Nursing Literature Review
Table of Content
1.2 Purpose of a nursing literature review
1.3 Length of the review
1.4 Steps involved in writing a nursing literature review
1.5 Why you should choose your interests when writing a nursing literature review
A nursing literature review is a summary and analysis of the research of a specified nursing topic. The main aim is not to come up with a new statement. A literature review is a compilation of studies on a subject that tells the reader what has been done in the field. It can be based on an annotated bibliography, but it should do more than summarize each article; it should compare and contrast the ideas found in each article, and suggests future research that may be needed in the topic.
The Purpose of Nursing Literature Review
- It enables the student to practice searching, reading, translating, and summarizing the literature on a specific subject.
- To encourage the student to choose a subject; the topic should be based on a nursing or midwifery issue.
- Decide what is known and what is unknown about a nursing/midwifery topic, definition, etc.
- Determines the continuity, and contradictions in a subject’s, concept’s, or problem’s literature.
- Explains the advantages and disadvantages of previous designs, methods of investigation, and instruments.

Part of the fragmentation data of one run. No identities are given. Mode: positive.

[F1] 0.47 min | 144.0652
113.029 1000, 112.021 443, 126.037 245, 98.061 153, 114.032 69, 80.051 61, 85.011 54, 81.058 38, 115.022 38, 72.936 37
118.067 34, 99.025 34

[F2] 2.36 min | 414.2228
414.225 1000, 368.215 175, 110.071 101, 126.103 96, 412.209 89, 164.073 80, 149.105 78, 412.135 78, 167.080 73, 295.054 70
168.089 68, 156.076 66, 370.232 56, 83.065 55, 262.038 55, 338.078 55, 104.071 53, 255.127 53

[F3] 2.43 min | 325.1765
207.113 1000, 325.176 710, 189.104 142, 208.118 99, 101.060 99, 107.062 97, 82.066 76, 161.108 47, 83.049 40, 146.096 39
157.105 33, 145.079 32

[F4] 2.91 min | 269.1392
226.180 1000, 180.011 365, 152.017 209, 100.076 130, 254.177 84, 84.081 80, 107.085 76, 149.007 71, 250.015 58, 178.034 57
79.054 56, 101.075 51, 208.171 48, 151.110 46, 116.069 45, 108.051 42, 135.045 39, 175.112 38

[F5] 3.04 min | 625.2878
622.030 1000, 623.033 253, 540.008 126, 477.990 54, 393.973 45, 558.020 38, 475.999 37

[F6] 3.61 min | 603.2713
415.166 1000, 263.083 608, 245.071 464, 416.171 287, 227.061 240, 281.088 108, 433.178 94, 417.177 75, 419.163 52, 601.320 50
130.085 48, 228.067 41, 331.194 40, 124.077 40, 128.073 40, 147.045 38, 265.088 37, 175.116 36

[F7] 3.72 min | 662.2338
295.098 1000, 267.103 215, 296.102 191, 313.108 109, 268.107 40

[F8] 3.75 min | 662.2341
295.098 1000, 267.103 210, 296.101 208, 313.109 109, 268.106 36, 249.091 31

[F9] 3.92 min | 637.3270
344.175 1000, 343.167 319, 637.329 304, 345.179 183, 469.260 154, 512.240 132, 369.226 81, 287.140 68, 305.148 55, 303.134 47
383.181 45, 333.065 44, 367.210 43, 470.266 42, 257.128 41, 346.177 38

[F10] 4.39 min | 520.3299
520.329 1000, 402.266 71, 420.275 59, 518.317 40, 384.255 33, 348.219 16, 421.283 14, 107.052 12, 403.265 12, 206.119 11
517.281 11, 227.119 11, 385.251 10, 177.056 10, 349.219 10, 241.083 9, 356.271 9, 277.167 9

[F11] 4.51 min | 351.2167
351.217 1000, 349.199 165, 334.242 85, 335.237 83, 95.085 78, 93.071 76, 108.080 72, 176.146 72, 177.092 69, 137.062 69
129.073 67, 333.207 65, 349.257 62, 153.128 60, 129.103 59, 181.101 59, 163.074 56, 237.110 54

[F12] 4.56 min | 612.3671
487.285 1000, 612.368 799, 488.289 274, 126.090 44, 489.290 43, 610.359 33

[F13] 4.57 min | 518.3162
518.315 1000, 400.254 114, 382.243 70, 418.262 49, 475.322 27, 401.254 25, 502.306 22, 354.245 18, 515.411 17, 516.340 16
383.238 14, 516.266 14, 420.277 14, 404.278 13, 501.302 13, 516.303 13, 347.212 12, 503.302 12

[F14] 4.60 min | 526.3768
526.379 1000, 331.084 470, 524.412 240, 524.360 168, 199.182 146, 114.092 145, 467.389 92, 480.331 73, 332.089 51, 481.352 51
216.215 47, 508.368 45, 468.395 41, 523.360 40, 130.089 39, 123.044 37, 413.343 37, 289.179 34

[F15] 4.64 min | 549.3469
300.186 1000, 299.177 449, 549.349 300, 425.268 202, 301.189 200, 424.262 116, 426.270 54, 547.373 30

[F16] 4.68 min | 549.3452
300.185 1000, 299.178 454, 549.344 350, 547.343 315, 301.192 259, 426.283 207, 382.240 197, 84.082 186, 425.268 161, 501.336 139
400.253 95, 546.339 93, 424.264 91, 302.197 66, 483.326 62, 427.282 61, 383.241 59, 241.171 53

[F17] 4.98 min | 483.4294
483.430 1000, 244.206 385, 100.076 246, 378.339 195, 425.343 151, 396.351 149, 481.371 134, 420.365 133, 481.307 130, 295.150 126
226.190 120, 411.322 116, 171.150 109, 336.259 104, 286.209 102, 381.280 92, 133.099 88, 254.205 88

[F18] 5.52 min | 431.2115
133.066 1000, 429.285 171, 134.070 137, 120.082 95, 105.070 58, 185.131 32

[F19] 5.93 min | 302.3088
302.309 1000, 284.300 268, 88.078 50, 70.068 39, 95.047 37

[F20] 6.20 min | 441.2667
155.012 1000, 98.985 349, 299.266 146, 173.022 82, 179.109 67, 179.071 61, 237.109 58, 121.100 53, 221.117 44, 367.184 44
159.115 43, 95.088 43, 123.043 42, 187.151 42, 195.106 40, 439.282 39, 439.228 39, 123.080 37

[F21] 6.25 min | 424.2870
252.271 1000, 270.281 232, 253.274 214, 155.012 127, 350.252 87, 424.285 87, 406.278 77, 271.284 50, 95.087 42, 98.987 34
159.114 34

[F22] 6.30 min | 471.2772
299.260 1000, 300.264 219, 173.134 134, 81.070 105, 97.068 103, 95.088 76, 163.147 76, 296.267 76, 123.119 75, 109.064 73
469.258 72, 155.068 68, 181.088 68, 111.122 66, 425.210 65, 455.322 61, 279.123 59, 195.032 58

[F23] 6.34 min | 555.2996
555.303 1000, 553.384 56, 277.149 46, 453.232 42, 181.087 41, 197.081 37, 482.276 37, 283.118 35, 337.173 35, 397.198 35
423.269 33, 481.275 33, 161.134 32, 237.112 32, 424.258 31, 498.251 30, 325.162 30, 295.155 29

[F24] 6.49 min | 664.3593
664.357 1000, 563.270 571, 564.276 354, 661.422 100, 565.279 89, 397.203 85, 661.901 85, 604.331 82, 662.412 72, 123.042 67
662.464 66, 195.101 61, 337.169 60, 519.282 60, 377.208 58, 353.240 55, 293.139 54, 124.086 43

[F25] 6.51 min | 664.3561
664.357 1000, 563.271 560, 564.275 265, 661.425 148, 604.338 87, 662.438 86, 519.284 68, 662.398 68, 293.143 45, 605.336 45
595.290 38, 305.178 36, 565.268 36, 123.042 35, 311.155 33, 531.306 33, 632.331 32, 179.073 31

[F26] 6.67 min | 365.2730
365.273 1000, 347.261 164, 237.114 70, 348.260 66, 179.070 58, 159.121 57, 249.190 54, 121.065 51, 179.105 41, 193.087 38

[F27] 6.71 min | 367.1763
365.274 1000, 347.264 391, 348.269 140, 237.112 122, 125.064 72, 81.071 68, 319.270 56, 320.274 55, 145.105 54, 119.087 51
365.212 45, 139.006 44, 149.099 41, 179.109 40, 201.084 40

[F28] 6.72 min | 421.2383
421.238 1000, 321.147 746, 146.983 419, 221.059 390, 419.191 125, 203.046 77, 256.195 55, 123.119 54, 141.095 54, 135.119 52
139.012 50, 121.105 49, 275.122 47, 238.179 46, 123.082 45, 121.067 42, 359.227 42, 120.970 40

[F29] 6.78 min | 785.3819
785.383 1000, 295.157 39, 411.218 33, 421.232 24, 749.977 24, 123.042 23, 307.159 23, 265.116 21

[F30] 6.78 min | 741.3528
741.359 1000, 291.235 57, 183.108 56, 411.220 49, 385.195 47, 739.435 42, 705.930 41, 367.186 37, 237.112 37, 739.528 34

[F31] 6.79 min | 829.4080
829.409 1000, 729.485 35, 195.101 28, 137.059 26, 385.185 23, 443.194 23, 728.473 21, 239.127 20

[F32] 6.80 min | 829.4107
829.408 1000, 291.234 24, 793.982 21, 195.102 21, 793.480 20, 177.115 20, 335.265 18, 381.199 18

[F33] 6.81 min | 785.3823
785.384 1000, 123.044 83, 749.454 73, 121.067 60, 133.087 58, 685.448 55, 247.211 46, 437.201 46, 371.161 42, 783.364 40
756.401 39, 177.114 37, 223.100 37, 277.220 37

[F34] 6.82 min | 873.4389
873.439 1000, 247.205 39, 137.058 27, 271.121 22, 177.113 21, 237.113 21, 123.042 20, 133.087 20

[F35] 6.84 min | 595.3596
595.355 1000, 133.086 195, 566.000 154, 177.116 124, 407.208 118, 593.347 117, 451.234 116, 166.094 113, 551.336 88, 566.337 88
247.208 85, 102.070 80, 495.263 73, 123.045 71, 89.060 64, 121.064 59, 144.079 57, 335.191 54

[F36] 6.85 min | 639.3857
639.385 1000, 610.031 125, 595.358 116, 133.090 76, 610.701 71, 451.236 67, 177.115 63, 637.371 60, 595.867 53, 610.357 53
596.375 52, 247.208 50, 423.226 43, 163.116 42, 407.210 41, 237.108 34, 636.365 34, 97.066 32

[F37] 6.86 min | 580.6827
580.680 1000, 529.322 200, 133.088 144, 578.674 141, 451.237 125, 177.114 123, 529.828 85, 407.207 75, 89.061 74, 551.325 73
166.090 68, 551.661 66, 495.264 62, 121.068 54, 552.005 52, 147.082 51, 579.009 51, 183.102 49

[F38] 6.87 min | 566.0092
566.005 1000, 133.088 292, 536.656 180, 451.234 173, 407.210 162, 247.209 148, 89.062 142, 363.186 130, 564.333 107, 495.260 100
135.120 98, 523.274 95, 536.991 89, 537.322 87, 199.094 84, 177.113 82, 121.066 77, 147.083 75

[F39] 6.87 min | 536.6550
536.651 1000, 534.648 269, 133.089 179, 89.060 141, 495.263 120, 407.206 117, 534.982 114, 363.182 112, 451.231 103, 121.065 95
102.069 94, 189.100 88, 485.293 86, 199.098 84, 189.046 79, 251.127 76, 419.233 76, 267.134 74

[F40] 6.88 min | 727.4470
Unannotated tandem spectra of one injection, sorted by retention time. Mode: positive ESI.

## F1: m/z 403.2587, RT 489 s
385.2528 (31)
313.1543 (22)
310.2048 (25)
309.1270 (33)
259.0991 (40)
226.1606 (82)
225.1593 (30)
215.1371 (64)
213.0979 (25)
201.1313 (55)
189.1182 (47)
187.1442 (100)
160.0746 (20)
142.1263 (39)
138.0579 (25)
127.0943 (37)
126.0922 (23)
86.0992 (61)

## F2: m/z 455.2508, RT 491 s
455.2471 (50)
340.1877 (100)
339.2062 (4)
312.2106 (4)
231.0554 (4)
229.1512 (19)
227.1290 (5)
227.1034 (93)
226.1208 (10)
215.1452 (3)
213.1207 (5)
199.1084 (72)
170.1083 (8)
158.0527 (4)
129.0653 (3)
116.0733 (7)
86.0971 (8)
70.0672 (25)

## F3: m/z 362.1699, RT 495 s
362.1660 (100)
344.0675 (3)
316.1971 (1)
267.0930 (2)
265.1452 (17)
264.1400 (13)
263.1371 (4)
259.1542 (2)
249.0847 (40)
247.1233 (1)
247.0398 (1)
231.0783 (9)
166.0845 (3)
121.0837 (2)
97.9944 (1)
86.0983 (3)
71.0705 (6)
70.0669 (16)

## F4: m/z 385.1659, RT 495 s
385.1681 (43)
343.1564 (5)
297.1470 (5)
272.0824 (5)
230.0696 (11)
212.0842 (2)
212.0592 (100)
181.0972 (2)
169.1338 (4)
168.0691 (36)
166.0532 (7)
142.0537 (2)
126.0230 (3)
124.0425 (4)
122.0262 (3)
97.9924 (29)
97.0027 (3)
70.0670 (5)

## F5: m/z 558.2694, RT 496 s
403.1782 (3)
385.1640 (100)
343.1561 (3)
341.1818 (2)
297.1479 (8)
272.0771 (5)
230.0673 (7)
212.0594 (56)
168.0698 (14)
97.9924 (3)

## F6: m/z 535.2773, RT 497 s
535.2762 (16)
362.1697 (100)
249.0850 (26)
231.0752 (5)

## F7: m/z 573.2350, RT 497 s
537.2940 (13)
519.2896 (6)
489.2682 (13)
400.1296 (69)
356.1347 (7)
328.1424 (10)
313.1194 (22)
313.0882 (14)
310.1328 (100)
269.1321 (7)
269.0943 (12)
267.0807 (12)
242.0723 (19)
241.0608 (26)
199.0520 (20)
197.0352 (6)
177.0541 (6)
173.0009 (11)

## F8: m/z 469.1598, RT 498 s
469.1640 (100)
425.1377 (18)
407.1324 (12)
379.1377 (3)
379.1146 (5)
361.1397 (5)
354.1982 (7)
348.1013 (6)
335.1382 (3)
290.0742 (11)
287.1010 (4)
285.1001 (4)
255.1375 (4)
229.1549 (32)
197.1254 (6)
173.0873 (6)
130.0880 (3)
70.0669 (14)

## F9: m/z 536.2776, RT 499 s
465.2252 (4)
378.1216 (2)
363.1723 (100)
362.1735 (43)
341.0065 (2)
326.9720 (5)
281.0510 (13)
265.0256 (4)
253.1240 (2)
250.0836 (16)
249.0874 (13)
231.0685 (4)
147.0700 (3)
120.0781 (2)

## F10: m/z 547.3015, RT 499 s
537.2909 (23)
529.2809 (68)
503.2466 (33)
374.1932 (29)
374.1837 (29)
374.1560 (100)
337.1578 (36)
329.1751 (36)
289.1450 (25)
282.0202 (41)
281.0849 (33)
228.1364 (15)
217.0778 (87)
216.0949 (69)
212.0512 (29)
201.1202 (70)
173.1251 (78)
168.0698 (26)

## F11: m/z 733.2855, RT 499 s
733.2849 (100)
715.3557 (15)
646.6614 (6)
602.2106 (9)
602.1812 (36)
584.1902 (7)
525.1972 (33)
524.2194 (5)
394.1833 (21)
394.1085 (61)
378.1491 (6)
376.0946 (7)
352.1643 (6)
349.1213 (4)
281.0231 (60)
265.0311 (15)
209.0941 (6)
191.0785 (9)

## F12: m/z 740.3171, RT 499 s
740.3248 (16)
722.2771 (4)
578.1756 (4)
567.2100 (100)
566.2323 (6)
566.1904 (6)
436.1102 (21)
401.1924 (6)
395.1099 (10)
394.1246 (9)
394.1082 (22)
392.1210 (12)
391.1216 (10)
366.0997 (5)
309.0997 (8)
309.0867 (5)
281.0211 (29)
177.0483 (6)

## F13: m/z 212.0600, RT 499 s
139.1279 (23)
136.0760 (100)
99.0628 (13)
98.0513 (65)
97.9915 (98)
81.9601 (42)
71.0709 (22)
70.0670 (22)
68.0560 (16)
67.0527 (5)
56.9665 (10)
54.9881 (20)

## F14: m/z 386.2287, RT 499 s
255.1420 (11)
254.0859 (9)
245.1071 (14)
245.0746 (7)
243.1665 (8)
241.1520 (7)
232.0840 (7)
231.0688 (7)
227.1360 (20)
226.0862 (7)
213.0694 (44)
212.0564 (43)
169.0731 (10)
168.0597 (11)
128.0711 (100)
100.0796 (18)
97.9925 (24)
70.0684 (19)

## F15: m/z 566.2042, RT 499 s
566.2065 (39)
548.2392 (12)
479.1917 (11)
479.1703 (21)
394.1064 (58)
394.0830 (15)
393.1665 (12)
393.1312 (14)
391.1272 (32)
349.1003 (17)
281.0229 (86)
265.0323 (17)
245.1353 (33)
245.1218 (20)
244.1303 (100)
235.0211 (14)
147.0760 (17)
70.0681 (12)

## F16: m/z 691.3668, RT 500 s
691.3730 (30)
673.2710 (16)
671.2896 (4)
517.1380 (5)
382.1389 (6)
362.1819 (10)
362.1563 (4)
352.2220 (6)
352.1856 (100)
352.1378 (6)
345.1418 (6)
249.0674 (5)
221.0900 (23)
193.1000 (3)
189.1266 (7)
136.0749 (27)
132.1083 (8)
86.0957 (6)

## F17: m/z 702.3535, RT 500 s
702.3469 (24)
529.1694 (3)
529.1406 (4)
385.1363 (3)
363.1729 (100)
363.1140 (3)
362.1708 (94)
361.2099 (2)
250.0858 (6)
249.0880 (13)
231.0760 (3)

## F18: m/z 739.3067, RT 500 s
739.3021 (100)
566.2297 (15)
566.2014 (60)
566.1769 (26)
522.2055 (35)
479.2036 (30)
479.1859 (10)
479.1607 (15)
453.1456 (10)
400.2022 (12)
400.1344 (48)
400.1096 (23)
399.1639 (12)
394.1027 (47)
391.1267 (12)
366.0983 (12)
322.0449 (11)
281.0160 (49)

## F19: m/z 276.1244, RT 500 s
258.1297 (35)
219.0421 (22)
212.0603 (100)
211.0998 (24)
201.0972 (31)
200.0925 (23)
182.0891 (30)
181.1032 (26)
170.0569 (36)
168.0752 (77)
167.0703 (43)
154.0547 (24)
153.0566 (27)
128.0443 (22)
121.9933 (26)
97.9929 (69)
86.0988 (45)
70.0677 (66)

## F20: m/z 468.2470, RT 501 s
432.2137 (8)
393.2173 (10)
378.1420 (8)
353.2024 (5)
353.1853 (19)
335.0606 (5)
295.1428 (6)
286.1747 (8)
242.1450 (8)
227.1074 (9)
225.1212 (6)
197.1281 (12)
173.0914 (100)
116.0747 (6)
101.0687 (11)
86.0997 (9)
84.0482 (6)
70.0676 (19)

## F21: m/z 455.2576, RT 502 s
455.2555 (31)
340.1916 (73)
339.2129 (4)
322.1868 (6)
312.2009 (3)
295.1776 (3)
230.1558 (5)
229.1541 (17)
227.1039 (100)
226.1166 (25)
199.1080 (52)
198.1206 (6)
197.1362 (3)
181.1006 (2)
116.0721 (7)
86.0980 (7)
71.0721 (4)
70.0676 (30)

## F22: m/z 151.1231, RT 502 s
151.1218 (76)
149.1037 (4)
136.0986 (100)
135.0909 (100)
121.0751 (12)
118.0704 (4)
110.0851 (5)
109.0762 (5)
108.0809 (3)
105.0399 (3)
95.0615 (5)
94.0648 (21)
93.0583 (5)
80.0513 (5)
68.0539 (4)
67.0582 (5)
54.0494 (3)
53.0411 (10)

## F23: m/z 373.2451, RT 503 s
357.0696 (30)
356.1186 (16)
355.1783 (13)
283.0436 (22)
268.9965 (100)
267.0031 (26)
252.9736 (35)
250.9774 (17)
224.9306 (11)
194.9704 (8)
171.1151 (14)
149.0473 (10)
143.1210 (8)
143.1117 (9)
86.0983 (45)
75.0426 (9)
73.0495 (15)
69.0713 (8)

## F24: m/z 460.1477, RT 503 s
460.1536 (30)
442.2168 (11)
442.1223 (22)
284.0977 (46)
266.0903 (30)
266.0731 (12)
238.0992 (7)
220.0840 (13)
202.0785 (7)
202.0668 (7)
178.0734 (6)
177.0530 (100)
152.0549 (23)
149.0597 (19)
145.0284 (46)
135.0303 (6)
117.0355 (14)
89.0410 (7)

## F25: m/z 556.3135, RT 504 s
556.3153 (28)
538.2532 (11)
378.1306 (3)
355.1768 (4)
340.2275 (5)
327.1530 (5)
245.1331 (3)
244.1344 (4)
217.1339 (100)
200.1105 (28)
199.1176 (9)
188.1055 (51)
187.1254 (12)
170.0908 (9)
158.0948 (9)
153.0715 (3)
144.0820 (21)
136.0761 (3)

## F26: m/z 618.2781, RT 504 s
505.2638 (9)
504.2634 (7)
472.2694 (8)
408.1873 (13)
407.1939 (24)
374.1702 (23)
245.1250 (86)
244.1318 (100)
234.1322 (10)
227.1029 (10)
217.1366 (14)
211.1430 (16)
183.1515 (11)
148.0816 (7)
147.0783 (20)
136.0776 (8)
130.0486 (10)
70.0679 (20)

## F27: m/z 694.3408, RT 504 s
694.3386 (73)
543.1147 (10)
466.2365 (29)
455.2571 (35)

- Helps a student to think about the problem-solving methods that have been used in the past.
- Assists a student to come up with interesting research issues, projects, and events for the discipline.
- Helps answer the research query, choose an acceptable research design.
- Assists in assessing whether a well-designed study needs to be repeated or refined.
- Promotes the development of nursing-related guidelines and policies.
- Creates a new procedure intervention or justify altering an existing one.
Length of the Review
The length of writing a nursing literature review is determined by the client. Also, it may be determined by the literature that is to be reviewed. A nursing literature review may take more time to write as compared to nursing essays.
Steps Involved in Writing the Review
In a literature review, the first step is to identify the research issues, theories, quality assurance methods, or a summary of the proposed evidence-based practice, as well as the target population for the project.
If you’re writing a literature review as part of a broader research project (e.g., a thesis, dissertation, or other), or as a stand-alone task, the approach to writing should be identical.
Let’s describe the steps to take to properly manage this role now that you know the general rules and have a basic literature review outline template:
Choose your Interests before Writing the Literature Review
- Choose a subject that interests you. This may sound obvious, but it does make a difference in your interest and motivation. Identify a specific question from this topic that you can answer from the literature. The key to this is to find a question that is not too broad
- Discuss this with everyone who’s going to listen to you! This way, you will debate and refine your question until you feel that you have a useful question that you can answer.
- Work out what kind of literature you need to answer in your question. Not everything related to your question will be relevant and some information will be more relevant than others. Be selective.